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TRANSCRIPT

(3.14)

To complete our picture of the upper part of the pharynx, we’ll put the styloid process back, along with two of its three muscles. The longer one is styloglossus, the shorter one is stylopharyngeus.

Stylopharyngeus runs down outside the superior constrictor, and passes into the wall of the pharynx between the superior and middle constrictors. Styloglossus passes downwards and forwards alongside the superior constrictor, and enters the posterior part of the tongue, joining with hyoglossus.

To complete our picture of the pharynx we’ll look at a specimen that’s been divided in the midline. Looking at the pharynx from the inside will also let us see the muscles of the palate that we left out of the picture in the previous section.

Here’s the pharynx. Throughout its length, the back wall of the pharynx lies just in front of the vertebral bodies and the longus muscles, with a layer of loose fascia in between that permits movement. The pharynx opens forwards into the nasal cavity, the oral cavity, and the larynx.

Up here, it opens laterally into the auditory tube as we’ve seen. Down here it opens downward into the esophagus. The pharynx is often described in three parts, the nasopharynx, which we’ve looked at already, the oropharynx, and the hypopharynx, also sometimes called the laryngopharynx.

The muscles of the palate that we haven’t seen yet lie directly beneath the mucosa, which we’ll remove.

Here’s palatoglossus. It arises here from the palatal aponeurosis, and passes downwards and forwards to insert on the side of the tongue. Palatoglossus pulls the soft palate downward and forward.

Here’s palatopharyngeus. It arises partly from the edge of the hard palate, partly from the palatal aponeurosis. Palatopharyngeus passes downwards and backwards to blend with an almost continuous layer of longitudinal muscle that lines the lower ...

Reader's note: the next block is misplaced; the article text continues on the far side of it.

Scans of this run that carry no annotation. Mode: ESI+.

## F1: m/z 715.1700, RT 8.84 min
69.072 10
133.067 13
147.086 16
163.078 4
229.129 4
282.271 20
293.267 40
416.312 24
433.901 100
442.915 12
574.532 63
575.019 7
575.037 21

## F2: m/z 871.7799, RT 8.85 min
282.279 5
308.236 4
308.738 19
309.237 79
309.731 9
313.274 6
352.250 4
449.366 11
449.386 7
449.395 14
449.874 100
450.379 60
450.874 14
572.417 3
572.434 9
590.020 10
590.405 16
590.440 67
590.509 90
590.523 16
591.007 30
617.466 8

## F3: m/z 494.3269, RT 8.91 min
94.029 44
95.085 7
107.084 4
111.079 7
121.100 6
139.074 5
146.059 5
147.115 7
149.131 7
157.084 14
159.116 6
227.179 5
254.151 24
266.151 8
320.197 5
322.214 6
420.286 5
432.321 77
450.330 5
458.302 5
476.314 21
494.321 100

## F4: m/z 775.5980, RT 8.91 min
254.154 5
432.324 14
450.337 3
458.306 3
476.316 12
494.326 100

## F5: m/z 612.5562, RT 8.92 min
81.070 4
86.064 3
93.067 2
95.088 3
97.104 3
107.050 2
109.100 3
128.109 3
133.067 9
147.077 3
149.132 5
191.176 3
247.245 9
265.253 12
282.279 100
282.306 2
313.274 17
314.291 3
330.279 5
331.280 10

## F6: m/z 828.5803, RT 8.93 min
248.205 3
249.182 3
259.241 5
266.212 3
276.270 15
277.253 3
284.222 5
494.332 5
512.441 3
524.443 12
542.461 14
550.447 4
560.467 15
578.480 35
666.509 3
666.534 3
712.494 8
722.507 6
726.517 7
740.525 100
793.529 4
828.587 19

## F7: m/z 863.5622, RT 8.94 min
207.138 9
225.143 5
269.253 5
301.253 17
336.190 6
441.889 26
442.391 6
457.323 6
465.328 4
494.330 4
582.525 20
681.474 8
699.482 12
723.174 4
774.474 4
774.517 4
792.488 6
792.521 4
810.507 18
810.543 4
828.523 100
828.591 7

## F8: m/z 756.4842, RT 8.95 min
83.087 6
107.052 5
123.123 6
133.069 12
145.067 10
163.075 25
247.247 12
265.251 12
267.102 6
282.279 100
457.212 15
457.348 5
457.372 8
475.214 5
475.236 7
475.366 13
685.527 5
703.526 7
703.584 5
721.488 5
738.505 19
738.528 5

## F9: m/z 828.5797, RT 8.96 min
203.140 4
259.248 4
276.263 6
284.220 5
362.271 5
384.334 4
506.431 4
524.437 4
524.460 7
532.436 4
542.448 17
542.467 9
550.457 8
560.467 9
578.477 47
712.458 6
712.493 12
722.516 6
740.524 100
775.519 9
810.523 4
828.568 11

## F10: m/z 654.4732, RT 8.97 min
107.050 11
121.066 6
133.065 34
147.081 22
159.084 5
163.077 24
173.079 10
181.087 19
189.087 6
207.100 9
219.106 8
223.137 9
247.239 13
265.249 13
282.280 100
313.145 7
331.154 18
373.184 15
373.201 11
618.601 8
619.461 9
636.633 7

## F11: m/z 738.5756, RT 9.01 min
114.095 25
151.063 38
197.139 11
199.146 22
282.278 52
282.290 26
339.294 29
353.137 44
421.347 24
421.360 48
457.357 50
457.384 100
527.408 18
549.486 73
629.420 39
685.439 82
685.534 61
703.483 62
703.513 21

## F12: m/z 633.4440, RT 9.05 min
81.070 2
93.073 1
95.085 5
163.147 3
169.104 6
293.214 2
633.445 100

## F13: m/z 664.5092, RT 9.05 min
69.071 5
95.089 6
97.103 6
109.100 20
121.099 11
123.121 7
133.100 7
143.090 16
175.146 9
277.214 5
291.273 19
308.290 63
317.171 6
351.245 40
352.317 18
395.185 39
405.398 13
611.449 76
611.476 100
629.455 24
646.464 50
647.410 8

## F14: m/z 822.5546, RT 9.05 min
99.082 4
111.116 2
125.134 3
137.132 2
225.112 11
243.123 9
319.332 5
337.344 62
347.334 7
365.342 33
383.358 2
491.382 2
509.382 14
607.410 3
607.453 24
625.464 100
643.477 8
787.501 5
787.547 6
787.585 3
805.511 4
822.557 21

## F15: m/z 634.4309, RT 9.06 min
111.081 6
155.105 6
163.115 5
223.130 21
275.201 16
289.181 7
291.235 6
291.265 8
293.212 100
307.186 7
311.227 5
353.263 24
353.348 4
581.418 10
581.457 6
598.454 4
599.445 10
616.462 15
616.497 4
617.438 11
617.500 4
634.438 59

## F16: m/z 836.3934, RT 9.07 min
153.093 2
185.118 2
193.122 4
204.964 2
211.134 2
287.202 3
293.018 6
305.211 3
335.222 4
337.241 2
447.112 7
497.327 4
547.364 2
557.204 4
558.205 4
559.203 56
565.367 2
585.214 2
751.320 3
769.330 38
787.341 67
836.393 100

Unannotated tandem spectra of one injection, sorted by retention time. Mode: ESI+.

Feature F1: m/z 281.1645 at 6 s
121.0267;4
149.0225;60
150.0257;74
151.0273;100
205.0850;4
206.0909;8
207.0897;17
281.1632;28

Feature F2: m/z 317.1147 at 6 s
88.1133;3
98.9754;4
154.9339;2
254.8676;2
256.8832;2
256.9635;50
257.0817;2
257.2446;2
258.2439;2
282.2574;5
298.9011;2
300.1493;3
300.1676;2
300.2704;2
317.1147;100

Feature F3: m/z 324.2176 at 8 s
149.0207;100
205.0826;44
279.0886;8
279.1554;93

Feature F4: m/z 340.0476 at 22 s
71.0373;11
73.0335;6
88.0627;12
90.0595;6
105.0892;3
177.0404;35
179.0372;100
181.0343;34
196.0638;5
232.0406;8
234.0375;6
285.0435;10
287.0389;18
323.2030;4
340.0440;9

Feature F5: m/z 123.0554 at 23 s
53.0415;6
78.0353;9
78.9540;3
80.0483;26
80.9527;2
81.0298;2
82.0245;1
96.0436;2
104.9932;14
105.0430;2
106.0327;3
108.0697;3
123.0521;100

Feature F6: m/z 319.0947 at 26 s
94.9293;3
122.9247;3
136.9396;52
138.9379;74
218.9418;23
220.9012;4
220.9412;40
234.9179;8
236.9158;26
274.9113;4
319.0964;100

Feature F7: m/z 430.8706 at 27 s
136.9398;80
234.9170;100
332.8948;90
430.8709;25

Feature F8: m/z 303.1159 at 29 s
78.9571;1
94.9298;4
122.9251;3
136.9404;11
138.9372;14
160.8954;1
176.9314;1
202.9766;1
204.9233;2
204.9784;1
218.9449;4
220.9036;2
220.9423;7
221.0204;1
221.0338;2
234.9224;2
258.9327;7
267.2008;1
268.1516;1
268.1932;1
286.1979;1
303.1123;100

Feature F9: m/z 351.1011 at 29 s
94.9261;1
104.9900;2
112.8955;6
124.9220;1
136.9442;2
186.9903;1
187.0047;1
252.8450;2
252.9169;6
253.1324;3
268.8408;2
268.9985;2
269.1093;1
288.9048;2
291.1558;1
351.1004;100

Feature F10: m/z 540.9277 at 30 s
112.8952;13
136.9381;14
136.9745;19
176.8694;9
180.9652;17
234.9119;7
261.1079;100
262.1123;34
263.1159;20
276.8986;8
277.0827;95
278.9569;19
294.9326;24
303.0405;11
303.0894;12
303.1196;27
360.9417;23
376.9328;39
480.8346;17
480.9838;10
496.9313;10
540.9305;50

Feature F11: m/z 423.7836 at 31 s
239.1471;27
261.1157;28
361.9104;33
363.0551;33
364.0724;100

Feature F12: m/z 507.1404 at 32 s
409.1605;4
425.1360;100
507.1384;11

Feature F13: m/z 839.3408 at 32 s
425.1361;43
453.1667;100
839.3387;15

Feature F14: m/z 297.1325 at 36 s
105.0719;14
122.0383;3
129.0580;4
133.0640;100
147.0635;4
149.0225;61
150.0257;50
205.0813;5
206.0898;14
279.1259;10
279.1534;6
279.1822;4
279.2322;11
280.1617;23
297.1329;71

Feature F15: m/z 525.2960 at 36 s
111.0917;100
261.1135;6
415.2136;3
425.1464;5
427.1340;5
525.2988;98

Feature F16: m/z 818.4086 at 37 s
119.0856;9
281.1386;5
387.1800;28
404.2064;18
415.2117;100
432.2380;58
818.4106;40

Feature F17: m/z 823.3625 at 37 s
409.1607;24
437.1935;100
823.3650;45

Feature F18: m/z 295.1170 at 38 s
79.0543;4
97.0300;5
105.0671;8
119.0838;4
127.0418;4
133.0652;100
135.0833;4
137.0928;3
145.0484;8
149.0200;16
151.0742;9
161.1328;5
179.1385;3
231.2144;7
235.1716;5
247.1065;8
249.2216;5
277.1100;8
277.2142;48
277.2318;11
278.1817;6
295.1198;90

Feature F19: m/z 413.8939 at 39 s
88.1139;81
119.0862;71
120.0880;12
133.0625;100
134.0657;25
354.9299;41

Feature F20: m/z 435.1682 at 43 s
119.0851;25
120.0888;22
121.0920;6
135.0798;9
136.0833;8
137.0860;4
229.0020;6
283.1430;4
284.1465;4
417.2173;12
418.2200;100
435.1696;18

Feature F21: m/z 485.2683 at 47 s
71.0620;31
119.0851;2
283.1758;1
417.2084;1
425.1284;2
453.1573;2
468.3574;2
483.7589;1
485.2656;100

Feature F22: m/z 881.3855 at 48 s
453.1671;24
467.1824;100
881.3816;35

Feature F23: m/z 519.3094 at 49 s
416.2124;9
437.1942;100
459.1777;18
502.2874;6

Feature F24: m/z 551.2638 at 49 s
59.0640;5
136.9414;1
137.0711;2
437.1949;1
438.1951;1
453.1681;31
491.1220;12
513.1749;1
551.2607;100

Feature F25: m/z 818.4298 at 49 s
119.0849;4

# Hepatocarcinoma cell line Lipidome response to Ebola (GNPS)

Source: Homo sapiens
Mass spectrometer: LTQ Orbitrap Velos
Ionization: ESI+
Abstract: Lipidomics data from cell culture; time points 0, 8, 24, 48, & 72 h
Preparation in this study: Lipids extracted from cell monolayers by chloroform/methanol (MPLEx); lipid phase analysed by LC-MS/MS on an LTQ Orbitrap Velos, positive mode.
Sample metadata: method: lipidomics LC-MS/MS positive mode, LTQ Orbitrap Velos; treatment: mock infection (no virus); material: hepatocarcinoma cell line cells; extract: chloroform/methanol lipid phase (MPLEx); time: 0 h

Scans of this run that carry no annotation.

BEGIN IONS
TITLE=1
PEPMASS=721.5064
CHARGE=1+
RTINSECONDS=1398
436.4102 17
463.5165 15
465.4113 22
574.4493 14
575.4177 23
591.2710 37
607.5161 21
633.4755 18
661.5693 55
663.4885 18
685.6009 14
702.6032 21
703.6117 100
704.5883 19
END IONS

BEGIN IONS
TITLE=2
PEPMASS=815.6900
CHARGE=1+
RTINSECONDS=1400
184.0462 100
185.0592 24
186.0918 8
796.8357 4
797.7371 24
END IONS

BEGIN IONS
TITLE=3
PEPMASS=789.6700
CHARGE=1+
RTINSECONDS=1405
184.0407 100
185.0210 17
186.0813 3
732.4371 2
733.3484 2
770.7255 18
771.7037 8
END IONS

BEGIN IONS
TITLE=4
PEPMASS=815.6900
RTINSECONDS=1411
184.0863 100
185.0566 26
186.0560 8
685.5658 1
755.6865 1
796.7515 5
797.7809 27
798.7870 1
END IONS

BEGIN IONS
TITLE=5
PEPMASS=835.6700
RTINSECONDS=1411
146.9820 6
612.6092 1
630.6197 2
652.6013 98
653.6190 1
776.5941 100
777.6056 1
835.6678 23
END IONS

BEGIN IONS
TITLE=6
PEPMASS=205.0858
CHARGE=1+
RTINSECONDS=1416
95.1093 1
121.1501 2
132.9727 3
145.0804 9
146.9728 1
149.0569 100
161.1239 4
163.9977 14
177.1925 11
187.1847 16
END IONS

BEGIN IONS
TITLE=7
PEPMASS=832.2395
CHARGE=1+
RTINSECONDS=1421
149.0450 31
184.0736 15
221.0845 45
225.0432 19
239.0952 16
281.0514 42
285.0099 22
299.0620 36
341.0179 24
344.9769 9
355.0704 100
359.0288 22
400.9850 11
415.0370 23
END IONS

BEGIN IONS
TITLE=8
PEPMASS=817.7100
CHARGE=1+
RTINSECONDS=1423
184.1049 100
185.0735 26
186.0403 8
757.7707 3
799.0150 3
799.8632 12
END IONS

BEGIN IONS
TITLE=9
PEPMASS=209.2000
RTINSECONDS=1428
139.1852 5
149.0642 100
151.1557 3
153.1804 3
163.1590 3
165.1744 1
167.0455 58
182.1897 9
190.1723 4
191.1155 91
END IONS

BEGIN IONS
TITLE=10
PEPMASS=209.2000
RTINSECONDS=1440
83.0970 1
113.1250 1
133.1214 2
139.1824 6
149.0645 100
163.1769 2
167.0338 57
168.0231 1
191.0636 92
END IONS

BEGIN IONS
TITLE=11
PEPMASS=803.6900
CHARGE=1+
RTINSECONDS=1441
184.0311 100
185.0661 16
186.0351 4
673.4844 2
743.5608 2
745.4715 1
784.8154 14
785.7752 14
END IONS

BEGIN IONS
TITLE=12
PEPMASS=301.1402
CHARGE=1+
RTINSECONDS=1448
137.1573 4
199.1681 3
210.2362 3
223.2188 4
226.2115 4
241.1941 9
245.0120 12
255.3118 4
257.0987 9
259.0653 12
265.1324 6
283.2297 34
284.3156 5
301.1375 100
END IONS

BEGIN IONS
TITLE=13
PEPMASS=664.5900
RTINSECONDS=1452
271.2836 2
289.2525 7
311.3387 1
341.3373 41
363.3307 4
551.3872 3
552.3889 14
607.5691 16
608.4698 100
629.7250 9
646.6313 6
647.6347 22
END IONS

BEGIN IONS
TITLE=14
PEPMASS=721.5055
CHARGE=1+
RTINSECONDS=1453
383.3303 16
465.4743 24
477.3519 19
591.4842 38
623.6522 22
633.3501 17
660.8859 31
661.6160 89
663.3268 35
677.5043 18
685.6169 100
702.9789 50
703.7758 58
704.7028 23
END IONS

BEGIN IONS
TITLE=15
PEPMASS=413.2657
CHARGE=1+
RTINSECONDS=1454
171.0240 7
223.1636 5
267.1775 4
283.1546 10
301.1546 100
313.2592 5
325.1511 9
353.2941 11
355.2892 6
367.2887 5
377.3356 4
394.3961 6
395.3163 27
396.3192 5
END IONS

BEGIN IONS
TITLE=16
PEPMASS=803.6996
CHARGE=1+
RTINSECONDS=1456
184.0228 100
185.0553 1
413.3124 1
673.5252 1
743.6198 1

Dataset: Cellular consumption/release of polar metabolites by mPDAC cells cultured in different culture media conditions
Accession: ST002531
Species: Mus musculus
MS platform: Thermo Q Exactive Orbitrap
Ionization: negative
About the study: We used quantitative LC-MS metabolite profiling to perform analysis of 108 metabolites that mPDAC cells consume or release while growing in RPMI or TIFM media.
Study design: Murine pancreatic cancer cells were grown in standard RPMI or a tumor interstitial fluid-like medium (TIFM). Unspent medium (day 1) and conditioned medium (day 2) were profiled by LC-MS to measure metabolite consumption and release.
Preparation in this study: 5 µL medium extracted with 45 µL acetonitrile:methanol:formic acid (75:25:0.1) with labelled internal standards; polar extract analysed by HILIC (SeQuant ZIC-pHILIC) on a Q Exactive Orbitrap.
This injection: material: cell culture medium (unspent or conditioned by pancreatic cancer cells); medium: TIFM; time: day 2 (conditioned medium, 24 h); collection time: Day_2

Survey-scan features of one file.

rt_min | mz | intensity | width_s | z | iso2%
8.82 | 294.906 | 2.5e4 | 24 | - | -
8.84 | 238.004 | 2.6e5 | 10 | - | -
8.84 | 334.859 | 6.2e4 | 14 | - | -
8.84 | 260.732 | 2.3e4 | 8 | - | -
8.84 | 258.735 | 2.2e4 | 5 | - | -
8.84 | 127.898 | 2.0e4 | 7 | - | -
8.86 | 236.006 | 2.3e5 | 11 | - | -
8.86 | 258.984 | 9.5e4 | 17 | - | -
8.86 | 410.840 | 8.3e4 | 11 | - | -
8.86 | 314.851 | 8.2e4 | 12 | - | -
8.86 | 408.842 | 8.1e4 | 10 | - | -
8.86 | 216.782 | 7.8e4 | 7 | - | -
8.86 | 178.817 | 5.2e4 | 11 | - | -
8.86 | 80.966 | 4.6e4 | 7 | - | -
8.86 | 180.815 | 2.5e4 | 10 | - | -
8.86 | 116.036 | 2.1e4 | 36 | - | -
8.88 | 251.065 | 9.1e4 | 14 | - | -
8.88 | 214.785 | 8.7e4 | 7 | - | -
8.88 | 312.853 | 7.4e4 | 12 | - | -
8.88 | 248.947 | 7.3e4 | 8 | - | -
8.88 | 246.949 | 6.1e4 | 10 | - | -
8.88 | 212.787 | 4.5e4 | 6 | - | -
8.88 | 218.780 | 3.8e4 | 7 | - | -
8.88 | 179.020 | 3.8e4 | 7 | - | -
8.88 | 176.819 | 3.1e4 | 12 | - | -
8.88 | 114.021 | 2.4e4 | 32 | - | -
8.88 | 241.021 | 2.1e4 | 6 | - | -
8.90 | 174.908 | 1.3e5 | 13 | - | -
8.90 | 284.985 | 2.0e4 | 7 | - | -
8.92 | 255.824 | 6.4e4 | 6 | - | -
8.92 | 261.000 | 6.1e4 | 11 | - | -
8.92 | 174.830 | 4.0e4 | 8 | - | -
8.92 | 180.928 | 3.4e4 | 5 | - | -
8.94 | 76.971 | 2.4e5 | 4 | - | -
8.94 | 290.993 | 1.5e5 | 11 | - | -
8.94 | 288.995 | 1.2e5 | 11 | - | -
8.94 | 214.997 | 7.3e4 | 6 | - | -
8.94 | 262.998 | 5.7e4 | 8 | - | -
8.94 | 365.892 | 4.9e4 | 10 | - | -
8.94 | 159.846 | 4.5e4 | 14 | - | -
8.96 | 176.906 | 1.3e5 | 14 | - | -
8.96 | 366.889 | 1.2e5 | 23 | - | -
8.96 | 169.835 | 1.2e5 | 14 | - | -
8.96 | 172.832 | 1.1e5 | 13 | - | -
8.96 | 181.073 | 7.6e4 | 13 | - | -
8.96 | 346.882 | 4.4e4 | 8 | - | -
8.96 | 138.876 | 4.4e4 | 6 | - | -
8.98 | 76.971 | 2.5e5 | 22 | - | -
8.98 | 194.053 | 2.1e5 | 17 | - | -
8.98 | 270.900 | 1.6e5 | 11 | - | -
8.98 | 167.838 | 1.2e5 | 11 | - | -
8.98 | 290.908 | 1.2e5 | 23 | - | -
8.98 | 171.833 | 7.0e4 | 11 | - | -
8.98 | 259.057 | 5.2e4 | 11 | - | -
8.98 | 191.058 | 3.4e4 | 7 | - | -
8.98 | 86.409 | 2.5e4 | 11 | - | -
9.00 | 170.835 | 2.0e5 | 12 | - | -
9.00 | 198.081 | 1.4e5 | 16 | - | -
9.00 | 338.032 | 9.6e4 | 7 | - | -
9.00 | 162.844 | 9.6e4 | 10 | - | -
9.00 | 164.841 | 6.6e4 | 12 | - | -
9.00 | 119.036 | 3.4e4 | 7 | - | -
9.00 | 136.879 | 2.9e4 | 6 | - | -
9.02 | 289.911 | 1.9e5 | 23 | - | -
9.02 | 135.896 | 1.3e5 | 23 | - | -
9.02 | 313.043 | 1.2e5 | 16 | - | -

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(3.14)

To complete our picture of the upper part of the pharynx, we’ll put the styloid process back, along with two of its three muscles. The longer one is styloglossus, the shorter one is stylopharyngeus.

Stylopharyngeus runs down outside the superior constrictor, and passes into the wall of the pharynx between the superior and middle constrictors. Styloglossus passes downwards and forwards alongside the superior constrictor, and enters the posterior part of the tongue, joining with hyoglossus.

To complete our picture of the pharynx we’ll look at a specimen that’s been divided in the midline. Looking at the pharynx from the inside will also let us see the muscles of the palate that we left out of the picture in the previous section.

Here’s the pharynx. Throughout its length, the back wall of the pharynx lies just in front of the vertebral bodies and the longus muscles, with a layer of loose fascia in between that permits movement. The pharynx opens forwards into the nasal cavity, the oral cavity, and the larynx.

Up here, it opens laterally into the auditory tube as we’ve seen. Down here it opens downward into the esophagus. The pharynx is often described in three parts, the nasopharynx, which we’ve looked at already, the oropharynx, and the hypopharynx, also sometimes called the laryngopharynx.

The muscles of the palate that we haven’t seen yet lie directly beneath the mucosa, which we’ll remove.

Here’s palatoglossus. It arises here from the palatal aponeurosis, and passes downwards and forwards to insert on the side of the tongue. Palatoglossus pulls the soft palate downward and forward.

Here’s palatopharyngeus. It arises partly from the edge of the hard palate, partly from the palatal aponeurosis. Palatopharyngeus passes downwards and backwards to blend with an almost continuous layer of longitudinal muscle that lines the lower part of the pharynx. The lowest fibers of palatopharyngeus insert here, on the posterior border of the thyroid cartilage.

The palatoglossus muscle lies inside the constrictor muscles, hiding them almost completely in this medial view. From here we only see the upper part of the superior constrictor.

We’ll take a closer look at it. Here’s the upper free border of the superior constrictor muscle. Coming in towards us from above are structures we met earlier in this tape, the levator palati muscle, the tensor palati muscle, and the cartilage of the auditory tube.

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